Eight different categories of stakeholders or partners are identified in the graph. These include: Academia; Government; Industry; Manufacturing; Civil Society; Waste and Recycling; Retailers and Brand Owners; and Producers and Suppliers.
During Session 1 on November 6th, 2020, 43 participants attended. Of these:
- 1 was from Academia
- 1 was from Government
- 6 were from Industry
- 13 were from Manufacturing
- 8 were from Civil Society
- 3 were from Waste and Recycling
- 8 were Retailers and Brand Owners
- 3 were Producers and suppliers
During Session 2 on November 13th, 2020, 49 participants attended. Of these:
- 1 was from Academia
- 2 were from Government
- 7 were from Industry
- 12 were from Manufacturing
- 11 were from Civil Society
- 2 were from Waste and Recycling
- 9 were Retailers and Brand Owners
- 3 were Producers and Suppliers
During Session 3 on November 20th, 2020, 39 participants attended. Of these:
- 1 was from Academia
- 1 was from Government
- 2 were from Industry
- 16 were from Manufacturing
- 8 were from Civil Society
- 5 were from Waste and Recycling
- 5 were Retailers and Brand Owners
- 1 were Producers and Suppliers
During Session 4 on November 27th, 2020, 34 participants attended. Of these:
- 4 were from Government
- 5 were from Industry
- 10 were from Manufacturing
- 5 were from Civil Society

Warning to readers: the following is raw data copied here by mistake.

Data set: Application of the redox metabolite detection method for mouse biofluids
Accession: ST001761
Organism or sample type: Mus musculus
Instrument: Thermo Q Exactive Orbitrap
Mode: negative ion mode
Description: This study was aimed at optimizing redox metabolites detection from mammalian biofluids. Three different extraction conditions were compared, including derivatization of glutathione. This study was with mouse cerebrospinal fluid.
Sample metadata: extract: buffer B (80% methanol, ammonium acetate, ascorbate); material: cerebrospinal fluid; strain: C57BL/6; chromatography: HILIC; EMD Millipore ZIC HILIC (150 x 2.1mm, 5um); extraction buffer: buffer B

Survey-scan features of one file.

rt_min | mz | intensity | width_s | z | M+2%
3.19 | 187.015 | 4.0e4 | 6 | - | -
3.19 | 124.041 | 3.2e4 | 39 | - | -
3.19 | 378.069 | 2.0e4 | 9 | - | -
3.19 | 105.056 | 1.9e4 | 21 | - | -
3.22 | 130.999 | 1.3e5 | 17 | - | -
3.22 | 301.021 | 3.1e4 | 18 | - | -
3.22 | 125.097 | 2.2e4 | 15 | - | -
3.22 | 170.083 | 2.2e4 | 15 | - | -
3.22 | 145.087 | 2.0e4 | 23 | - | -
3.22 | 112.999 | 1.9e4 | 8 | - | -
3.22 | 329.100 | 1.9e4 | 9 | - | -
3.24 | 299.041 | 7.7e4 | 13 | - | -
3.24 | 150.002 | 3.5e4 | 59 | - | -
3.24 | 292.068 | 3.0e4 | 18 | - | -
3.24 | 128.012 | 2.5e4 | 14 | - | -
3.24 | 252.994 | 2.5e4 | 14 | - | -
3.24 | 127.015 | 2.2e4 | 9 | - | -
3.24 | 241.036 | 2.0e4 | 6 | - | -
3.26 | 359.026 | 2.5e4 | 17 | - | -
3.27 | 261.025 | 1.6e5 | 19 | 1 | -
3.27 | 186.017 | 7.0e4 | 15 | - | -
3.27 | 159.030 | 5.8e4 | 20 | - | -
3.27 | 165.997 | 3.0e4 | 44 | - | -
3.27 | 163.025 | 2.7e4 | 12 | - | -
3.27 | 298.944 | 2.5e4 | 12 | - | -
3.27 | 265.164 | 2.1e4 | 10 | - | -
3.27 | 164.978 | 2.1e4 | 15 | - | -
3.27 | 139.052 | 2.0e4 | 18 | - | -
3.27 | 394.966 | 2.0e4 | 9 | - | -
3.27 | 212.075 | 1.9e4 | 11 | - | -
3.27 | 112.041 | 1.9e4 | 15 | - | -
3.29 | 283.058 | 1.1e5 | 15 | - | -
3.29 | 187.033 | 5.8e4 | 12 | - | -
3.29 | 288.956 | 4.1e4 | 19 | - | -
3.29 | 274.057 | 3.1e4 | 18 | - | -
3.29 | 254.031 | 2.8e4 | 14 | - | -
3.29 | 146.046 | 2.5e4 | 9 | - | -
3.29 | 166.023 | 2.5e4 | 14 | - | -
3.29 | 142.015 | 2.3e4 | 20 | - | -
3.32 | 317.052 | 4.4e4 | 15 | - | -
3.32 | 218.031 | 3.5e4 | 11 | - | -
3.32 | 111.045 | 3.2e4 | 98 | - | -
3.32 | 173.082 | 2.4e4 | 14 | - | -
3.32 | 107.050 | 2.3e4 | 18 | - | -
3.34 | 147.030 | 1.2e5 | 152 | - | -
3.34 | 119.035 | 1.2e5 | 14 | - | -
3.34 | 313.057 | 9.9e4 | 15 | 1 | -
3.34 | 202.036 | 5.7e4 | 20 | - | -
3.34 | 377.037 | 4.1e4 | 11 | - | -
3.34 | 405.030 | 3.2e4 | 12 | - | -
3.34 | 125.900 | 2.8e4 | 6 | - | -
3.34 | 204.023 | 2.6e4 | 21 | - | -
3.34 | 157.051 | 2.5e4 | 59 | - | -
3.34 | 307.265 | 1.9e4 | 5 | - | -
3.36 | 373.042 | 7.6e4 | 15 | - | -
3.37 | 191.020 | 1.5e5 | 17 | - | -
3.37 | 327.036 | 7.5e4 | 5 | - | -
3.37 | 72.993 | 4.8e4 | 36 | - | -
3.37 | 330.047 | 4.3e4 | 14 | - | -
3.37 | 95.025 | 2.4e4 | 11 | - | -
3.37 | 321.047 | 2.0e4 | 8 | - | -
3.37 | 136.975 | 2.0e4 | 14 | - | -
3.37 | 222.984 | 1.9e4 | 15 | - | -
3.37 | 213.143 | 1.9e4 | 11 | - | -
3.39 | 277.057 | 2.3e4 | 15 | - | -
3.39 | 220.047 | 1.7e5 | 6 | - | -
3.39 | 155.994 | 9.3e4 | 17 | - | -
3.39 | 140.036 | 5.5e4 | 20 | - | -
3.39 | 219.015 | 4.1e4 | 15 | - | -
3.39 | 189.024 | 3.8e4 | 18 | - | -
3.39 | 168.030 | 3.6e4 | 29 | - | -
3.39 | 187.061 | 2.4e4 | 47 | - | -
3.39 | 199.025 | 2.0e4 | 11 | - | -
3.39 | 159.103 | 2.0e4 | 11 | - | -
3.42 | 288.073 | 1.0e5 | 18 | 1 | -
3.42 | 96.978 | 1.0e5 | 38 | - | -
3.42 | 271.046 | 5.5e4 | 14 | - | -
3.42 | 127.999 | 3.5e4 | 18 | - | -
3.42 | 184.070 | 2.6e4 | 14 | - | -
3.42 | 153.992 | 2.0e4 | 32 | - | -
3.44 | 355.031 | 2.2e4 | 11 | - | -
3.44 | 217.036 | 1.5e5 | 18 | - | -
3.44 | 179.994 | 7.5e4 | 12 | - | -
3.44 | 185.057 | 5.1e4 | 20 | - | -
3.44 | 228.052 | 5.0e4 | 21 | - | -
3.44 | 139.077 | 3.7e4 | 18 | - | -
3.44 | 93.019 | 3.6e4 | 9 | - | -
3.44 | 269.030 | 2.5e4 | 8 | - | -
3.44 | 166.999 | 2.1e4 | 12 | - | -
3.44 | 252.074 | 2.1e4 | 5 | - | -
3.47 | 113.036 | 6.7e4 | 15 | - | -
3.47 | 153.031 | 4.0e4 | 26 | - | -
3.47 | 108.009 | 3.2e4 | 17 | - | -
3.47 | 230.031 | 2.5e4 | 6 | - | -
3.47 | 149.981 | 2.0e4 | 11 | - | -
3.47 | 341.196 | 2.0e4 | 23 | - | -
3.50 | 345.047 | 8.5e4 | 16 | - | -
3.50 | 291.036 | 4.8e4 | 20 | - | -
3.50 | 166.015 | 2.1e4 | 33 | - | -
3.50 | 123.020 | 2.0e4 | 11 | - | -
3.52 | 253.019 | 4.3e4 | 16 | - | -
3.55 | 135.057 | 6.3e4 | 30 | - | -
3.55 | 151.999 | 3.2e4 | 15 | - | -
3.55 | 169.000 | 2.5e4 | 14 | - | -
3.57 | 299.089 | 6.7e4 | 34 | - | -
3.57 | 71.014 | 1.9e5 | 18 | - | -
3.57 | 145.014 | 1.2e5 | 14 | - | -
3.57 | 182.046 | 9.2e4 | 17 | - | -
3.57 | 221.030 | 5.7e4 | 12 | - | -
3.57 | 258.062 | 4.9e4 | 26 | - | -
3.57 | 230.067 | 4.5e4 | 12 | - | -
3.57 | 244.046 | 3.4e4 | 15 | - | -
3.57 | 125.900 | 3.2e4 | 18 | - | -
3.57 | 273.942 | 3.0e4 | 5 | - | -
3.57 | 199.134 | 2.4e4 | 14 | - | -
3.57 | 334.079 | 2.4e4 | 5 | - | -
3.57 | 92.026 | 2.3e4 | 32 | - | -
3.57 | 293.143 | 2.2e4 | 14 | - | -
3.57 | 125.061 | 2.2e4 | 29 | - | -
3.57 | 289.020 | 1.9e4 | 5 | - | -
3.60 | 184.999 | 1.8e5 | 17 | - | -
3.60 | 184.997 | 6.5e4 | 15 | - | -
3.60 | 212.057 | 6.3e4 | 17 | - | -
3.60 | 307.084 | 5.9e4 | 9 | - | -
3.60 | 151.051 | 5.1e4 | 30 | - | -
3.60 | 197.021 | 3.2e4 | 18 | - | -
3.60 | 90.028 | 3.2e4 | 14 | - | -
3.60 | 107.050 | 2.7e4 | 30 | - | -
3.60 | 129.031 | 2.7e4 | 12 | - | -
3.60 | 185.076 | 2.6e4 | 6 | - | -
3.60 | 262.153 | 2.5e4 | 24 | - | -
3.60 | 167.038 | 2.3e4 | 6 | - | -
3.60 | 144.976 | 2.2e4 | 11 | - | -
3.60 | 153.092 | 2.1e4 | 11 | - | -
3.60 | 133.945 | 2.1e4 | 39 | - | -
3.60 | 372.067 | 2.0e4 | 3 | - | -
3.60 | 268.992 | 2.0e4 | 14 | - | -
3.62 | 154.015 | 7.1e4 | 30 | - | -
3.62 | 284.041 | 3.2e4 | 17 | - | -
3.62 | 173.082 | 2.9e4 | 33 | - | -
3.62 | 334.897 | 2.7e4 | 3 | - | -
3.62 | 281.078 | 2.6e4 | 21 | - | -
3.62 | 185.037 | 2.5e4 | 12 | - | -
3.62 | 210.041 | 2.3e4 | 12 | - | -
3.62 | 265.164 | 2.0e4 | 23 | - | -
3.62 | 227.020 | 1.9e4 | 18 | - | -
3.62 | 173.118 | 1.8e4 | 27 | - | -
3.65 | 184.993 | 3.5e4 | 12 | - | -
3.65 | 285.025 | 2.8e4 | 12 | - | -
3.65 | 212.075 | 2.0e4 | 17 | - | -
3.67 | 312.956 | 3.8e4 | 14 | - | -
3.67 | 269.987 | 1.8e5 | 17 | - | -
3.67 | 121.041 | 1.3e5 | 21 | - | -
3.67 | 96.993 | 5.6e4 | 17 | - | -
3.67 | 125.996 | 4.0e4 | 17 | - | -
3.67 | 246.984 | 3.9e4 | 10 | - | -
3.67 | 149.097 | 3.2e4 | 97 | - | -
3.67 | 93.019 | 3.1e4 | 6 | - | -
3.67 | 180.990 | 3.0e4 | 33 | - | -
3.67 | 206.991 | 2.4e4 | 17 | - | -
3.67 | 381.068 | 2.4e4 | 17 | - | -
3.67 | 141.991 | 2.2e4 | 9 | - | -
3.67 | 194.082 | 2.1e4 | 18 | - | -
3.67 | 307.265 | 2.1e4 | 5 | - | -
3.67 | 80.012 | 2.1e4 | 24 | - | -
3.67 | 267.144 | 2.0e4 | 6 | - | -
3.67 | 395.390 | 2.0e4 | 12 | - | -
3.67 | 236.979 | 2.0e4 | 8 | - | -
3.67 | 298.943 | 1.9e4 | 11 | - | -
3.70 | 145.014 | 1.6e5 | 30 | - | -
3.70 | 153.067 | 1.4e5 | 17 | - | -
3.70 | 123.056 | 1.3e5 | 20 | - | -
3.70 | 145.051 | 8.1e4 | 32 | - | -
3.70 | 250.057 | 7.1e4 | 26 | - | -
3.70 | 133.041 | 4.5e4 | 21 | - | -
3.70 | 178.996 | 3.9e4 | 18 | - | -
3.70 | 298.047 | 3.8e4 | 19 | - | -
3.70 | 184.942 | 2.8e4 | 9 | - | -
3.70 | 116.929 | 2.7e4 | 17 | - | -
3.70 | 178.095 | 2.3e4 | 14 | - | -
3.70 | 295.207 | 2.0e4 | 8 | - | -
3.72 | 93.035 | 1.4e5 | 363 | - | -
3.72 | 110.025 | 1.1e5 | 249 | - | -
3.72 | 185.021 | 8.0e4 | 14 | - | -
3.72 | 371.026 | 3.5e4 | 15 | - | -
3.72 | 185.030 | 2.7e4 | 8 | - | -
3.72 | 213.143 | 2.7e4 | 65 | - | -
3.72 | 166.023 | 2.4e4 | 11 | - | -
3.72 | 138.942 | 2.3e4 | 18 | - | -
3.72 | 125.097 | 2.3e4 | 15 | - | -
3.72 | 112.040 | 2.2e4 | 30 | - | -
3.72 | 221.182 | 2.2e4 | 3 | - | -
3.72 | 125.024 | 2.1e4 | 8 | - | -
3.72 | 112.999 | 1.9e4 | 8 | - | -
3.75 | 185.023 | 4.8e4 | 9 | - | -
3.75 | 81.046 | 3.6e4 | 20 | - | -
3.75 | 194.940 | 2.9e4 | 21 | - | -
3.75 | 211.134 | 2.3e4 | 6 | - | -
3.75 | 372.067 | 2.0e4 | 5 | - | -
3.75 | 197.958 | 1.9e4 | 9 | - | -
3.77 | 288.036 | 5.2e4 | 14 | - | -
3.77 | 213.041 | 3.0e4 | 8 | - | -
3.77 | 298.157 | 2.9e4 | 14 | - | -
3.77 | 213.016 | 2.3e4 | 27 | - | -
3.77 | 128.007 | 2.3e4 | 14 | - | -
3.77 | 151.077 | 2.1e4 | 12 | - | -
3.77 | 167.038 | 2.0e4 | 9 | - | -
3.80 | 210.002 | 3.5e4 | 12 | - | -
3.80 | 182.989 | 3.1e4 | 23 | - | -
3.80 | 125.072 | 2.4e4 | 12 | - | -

- 3 were from Waste and Recycling
- 5 were Retailers and Brand Owners
- 2 were Producers and Suppliers
Input from the public
In addition to the above input, the Government of Canada received thousands of emails from individual Canadians expressing their opinions on the proposed integrated management approach. Many of these emails were facilitated by environmental and industry organizations such as Greenpeace, Environmental Defence, and the Chemistry Industry Association of Canada. In total, the Government received over 24,000 emails from individual Canadians. Of these, approximately 350 were opposed to the Government’s integrated management approach, while the rest were supportive or urged the Government to do more.
Thousands of Canadians also made their voices heard through online petitions. For example, a petition supporting the Government’s integrated management approach, including the proposed ban on certain single-use plastics, hosted on the online platform Change.org and started by environmental organization Oceana collected over 100,000 signatures.Footnote 3
What we heard